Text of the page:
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Converging voice, data easier than it seems

Merging voice and data teams isn't always as painful as it seems. Experts offer advice for ensuring a successful transition.

SAN DIEGO -- Enterprise communications convergence is unavoidable, but for all the benefits it can bring to an...

organization, it remains a disruptive technology in many respects, especially for the technologists themselves.

 At the recent VoiceCon Fall 2005 conference, Gary Audin, president of consulting firm Delphi Inc. in Arlington, Va., set the tone for a session on tackling the organizational issues surrounding communications convergence by explaining how philosophical differences often divide merged voice and data teams.

"Voice is a service-driven team," Audin said. "Data is technology driven." Each side, he said, is sharply divided and speaks its own language.

Audin and other speakers suggested that the process of merging voice and data teams together into a cohesive, productive force is among the most formidable aspects of a VoIP or network convergence implementation.

"Getting the human aspect together when both teams have their own way of doing things is a challenge," said VoiceCon attendee Joey Harris, president of communications services firm Comtura Inc. in Augusta, Ga. "People just do not want to accept the challenge of moving to a new world."

Unification is key to success

However reluctant staffs may be, experts said the days of separate voice and data teams are growing thin. Bringing traditional voice and data teams together, while difficult, can be achieved by using a little psychology and motivational initiative.

"If you're just trying to keep your teams from killing each other, you're setting your sights too low," warned presenter John Columbro, a manager of network support and telecom with Antares Management Solutions in Westlake, Ohio.

Speaker David Stever, manager of communication technology services, with Allentown, Pa.-based electricity provider PPL Corp., recommended companies merge all affected groups at one time. Combined teams "will ensure goals are consistent and well understood," Stever said, and serve as a key enabler for a successful technology implementation. He added, "You don't want people wondering where they fit in."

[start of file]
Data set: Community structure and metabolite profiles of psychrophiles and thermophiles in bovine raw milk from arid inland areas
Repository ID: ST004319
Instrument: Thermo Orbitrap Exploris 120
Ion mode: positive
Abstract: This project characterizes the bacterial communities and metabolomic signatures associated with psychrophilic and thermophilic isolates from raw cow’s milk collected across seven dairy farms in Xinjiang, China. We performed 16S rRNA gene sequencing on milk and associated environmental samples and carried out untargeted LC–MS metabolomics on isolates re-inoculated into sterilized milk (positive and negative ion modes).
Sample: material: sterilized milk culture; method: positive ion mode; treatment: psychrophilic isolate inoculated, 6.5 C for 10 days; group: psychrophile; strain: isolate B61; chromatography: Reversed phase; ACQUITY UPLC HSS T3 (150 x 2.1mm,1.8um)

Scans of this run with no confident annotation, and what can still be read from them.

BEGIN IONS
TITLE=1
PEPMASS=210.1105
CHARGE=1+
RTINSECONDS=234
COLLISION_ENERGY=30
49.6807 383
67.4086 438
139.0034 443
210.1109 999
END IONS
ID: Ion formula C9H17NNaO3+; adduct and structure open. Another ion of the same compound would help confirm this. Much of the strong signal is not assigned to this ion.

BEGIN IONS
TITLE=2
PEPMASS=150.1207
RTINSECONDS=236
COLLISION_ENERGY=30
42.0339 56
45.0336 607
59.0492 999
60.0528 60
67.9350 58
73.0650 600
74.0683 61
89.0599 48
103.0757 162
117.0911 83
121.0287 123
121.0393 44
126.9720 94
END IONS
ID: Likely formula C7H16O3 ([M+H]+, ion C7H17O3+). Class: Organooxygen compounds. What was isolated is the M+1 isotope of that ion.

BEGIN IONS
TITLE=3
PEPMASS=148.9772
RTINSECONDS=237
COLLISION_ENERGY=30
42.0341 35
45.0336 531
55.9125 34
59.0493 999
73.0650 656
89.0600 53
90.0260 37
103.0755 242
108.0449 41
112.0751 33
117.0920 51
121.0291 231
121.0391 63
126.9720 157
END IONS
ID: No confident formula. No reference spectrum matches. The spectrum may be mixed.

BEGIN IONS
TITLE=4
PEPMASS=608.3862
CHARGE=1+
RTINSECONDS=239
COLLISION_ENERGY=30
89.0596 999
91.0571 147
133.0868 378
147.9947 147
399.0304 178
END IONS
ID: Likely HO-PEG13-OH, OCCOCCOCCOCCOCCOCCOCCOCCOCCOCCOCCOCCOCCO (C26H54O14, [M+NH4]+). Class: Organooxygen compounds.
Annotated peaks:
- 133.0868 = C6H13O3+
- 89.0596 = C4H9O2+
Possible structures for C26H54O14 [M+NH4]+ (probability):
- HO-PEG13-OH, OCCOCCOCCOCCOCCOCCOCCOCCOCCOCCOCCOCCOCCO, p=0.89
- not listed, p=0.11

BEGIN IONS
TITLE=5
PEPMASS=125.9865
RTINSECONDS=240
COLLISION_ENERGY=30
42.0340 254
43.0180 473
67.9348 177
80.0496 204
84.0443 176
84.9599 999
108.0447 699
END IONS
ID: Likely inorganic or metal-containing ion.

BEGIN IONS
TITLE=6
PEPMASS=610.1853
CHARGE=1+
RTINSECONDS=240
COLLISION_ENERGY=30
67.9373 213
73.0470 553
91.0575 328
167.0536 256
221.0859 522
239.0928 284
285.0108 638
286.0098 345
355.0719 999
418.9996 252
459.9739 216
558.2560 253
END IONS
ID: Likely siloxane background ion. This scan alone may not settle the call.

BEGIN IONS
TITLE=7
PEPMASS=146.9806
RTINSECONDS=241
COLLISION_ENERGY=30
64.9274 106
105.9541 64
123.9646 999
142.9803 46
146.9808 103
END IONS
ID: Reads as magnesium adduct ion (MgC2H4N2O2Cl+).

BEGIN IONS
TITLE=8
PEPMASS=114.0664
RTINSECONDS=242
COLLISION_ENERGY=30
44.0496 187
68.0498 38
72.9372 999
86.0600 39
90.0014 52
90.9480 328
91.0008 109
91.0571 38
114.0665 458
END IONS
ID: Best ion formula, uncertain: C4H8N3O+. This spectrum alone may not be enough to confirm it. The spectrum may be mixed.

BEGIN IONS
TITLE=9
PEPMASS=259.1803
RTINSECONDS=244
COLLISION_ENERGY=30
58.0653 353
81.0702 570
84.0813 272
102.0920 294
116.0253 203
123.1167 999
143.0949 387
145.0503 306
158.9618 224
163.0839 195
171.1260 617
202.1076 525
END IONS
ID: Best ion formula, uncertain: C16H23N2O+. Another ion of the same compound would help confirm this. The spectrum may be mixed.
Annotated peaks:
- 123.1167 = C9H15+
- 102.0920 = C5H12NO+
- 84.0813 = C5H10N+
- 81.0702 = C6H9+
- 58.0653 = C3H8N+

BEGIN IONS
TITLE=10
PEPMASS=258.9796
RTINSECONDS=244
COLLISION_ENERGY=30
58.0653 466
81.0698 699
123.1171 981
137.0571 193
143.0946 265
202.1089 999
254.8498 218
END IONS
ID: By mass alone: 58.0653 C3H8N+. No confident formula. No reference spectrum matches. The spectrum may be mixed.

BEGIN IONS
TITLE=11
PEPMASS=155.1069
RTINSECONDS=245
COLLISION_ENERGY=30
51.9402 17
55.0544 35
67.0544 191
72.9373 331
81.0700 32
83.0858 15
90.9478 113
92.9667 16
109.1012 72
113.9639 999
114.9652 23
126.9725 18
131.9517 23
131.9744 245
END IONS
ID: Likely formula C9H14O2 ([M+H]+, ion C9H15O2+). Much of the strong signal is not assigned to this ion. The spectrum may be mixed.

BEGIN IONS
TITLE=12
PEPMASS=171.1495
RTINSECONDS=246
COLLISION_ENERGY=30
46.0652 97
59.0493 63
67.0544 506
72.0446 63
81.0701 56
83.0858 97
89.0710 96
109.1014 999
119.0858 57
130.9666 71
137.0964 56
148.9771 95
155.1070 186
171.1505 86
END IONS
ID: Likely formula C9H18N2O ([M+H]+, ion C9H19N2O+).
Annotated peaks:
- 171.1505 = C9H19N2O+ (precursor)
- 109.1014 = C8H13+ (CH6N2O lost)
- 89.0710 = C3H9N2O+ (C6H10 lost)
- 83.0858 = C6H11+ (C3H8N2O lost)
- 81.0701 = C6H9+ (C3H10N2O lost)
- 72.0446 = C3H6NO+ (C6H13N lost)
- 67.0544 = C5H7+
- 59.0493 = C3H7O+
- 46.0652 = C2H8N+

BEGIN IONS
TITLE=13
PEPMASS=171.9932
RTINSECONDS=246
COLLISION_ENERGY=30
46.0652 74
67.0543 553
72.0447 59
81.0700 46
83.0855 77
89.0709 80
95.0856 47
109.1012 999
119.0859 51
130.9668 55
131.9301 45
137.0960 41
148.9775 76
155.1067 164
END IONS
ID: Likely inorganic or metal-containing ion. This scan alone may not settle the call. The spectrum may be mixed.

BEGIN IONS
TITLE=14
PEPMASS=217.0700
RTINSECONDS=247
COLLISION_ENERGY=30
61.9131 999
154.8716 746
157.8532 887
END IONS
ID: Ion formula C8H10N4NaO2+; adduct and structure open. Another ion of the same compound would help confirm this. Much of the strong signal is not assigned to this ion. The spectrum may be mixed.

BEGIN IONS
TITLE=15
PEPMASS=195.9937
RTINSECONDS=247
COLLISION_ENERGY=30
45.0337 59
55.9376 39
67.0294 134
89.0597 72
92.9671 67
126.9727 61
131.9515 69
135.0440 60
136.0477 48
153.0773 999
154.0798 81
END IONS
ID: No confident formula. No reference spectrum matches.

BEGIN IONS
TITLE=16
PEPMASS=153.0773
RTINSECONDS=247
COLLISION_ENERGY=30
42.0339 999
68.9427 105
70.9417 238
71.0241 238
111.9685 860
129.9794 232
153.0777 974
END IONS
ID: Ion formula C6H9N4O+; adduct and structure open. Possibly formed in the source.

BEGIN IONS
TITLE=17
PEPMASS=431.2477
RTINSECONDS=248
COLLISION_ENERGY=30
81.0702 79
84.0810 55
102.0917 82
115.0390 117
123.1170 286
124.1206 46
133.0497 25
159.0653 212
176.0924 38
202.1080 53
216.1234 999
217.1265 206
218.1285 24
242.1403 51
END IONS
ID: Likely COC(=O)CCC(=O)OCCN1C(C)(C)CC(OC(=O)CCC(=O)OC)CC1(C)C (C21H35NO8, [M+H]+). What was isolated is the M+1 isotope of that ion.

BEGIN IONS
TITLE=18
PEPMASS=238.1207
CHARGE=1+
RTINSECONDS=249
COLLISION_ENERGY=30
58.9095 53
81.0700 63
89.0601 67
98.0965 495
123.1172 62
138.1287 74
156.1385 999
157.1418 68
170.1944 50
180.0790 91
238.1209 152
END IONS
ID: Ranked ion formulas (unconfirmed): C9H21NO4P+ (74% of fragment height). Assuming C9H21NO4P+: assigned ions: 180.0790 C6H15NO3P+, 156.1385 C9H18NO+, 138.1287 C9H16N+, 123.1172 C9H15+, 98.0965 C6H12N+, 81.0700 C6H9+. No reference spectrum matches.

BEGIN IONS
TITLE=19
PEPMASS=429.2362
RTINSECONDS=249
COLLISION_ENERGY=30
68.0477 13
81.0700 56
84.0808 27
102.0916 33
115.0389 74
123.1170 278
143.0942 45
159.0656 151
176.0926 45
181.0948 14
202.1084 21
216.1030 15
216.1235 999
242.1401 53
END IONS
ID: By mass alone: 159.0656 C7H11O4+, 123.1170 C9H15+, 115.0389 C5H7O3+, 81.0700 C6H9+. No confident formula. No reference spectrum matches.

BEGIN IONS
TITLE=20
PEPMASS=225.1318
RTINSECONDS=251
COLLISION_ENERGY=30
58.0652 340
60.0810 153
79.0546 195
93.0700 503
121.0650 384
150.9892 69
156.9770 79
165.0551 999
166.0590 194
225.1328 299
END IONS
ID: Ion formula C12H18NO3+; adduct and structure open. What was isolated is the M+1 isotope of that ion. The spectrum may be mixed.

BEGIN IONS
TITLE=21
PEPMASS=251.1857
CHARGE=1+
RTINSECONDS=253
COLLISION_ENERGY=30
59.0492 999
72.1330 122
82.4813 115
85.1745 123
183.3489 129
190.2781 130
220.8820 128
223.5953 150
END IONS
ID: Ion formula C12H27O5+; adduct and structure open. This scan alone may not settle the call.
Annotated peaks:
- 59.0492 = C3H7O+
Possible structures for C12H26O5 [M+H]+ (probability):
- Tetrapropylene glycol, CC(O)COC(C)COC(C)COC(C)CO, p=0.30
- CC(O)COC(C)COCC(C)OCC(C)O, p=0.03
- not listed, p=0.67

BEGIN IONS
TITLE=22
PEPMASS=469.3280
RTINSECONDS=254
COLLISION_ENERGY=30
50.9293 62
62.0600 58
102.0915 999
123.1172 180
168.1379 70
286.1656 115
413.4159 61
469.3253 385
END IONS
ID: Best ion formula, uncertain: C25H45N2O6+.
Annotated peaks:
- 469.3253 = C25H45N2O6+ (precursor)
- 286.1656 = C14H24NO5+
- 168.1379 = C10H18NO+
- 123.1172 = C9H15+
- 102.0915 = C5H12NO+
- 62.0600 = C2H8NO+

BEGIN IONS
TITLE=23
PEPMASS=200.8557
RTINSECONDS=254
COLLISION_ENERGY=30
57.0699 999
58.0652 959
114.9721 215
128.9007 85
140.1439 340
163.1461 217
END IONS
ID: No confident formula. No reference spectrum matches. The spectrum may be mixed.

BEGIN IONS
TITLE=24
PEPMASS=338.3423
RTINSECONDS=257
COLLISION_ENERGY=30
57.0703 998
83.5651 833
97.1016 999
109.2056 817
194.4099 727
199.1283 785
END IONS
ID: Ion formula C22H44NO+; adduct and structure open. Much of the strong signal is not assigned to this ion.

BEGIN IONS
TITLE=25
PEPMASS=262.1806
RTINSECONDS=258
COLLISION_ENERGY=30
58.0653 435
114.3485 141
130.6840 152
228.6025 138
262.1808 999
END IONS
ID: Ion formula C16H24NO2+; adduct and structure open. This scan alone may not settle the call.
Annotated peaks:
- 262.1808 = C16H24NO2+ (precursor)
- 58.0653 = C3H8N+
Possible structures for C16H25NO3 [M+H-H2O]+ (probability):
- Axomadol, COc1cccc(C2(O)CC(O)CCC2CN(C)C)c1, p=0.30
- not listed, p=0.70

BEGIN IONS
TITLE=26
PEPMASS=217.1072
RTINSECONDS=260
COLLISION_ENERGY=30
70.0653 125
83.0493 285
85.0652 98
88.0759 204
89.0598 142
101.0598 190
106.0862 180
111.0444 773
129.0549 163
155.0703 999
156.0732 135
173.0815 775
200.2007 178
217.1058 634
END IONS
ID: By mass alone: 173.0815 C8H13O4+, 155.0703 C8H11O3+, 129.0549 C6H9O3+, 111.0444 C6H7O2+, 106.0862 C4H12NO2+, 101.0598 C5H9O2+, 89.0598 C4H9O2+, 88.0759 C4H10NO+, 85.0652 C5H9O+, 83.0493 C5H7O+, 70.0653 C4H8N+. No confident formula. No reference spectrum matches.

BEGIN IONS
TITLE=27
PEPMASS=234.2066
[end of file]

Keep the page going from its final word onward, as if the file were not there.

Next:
Plan to lead

According to Robyn Gareiss, executive vice president and senior founding partner with New York-based Nemertes Research, companies should allot six to 12 months to address staffing issues and to cultivate a team environment.

Gareiss said strong leadership is the glue that will bind a newly converged team and suggested assigning a person who supports the philosophical direction of the project to oversee the group. Make certain everyone -- in-house employees, as well as telcos and vendors -- clearly understands who the team leader is and the authority he or she carries.

For more information

Check out our resources on the pros and cons of VoIP.

Learn how to dodge grenades in VoIP turf wars.

 Columbro recommended not only illustrating how each employee fits into the combined group, but also add a dash of encouragement and tangible rewards for those who buy into the project.

It takes a village

Once the technologists have been realigned, the experts suggested reaching out to others in the organization. Soliciting input from sales, human resources and other business unit leaders about their communications needs and the problems they are struggling with involves end users from the early phases of deployment, Gareiss said. By listening to and addressing their needs, she said, it turns potential adversaries into firm advocates and makes for a smoother transition.

Branching out also creates an opportunity to train non-IT staffers. Columbro said it's wise to take advantage of technically adept individuals within each department by providing them with on-the-job training followed up with formal instruction. These individuals can then answer many of their colleagues' questions when the project -- and new equipment like IP phones -- is rolled out.

Cross-training means job security

Employee concerns that cross-training may cross out their job are not unfounded, but not likely either.

"We're not seeing a huge number of companies laying people off, Gareiss said. "What we are seeing is companies not hiring someone they planned on due to cross-training."

From an optimist standpoint, the panelists said VoIP can be a good way to augment one's resume. Since voice and data convergence projects are on the rise, they said more organizations are interested in hiring those who can function successfully as part of a converged voice-data team.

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